The Begwyns
An overall look at this large area of common land and its place in local archaeology - Article and photographs by B Bowker



Heading East across the Begwyns with the Roundabout at the top of the picture - 20.04.2014
Introduction

The Begwyns is a large upland area and encompasses a wild and rolling landscape of common land situated north of Ffynnon-Gynydd and south of Painscastle. It rises to 415 m at the Begwyns Round Barrow ( contained in the summit Roundabout ) and falls away to a low point of some 270 m to the NW. The whole area of 1292.98 acres had been owned for a long period by the Maesllwch Estate before being gifted to the National Trust by Major G. W. F. De Winton on the 7th July 1992. Since this time the National Trust have been overseeing and surveying the area on a continuing basis.
The underlying rocks are silurian shales and mudstones to the north, merging to old red sandstones in the south and the area is complicated with some latterday glacial drifts due to the ice sheets overspilling from the main Wye Glacier. There are a few natural mawn pools which can dry up during the summer months and some small recently created pools which cater for the animals grazing the common. There is one large pond, the Monks Pond, which has been enlarged in recent times to provide a reliable year long water supply for the Perthiduon farm. The vegetation is mainly rough grassland and bracken, with a fair scattering of cotton grass, gorse and some resilient hawthorn trees. There are also some heather patches in the more peaty area by the two mawn pools to the west of the Roundabout.
The Roundabout itself was built by the de Winton family in 1887 to protect the numerous trees which had been planted to commemorate Queen Victoria's Diamond jubilee. These gradually disappeared over time along with the wall which fell into total disrepair by the mid 20c.
The trees were replaced in 1977 by the Maesllwch estate and stock proofed by Rhosgoch Y.F.C. This was to commemorate the silver jubilee of Queen Elizabeth 11.
The surrounding wall was rebuilt as a funded Millennium project by the National Trust and the Painscastle Community and help was provided by volunteers who were learning a trade . The surrounding wall was built in just over 3 months and is standing the test of time.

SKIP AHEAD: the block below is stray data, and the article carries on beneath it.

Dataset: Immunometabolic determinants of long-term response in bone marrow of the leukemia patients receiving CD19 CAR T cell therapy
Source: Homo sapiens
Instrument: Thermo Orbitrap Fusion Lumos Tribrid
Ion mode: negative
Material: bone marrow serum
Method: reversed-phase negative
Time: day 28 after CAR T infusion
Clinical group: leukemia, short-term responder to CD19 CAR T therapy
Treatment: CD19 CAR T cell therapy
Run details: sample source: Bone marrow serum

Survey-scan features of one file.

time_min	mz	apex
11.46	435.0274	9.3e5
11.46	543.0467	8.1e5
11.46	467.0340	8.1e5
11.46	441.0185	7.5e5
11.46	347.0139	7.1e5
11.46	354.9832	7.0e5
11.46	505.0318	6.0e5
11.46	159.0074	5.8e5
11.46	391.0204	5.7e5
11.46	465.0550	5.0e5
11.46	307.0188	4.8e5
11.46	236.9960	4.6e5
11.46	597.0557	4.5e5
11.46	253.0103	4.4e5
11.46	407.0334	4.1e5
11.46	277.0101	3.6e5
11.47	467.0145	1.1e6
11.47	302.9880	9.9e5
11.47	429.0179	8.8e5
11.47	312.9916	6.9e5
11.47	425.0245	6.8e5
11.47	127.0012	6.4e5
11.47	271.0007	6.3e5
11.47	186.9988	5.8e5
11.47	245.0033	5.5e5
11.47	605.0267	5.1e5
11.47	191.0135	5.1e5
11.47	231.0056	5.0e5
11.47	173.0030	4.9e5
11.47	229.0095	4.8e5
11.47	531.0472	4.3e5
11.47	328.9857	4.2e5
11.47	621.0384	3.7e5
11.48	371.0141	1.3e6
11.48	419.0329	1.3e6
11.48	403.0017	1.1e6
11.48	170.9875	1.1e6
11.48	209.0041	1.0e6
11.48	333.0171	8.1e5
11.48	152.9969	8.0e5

Access is provided by two styles, roughly north and south, and the impressive circular seat was built in June 2000 under the direction of Mr Richard Harris of Rhosgoch.

The triangulation point close by was adopted in January 1997 by the Beagley family of Cornhill and has been maintained by them admirably since that time.

Common Rights

The farms surrounding the Begwyns possess varying common rights depending on their deeds. These are in the main pasturage, estovers and common in the soil and the farmers themselves have mutually exercised and managed these rights over a long period prior to ownership by the National Trust. At a practicing level the rights refer to the grazing of sheep, ponies and cattle, along with the cutting and gathering of bracken for winter bedding on the surrounding farms. There has also been selective quarrying of rock and the shales over a long period, some of this being used for building purposes and some to improve the various trackways where necessary. It is worth noting that both the farmers and the National Trust have been and are developing a working relationship regarding the management and preservation of the area.

Archaeology

There is abundant physical evidence that the Begwyns have been occupied by man during prehistoric times and some indications for the medieval period, although at present nothing has been discovered to suggest an occupation by the Romans. There is also post medieval evidence of agricultural and wartime activities, latterday quarrying and the creation / improvement of access tracks and footpaths.

Prehistoric Settlement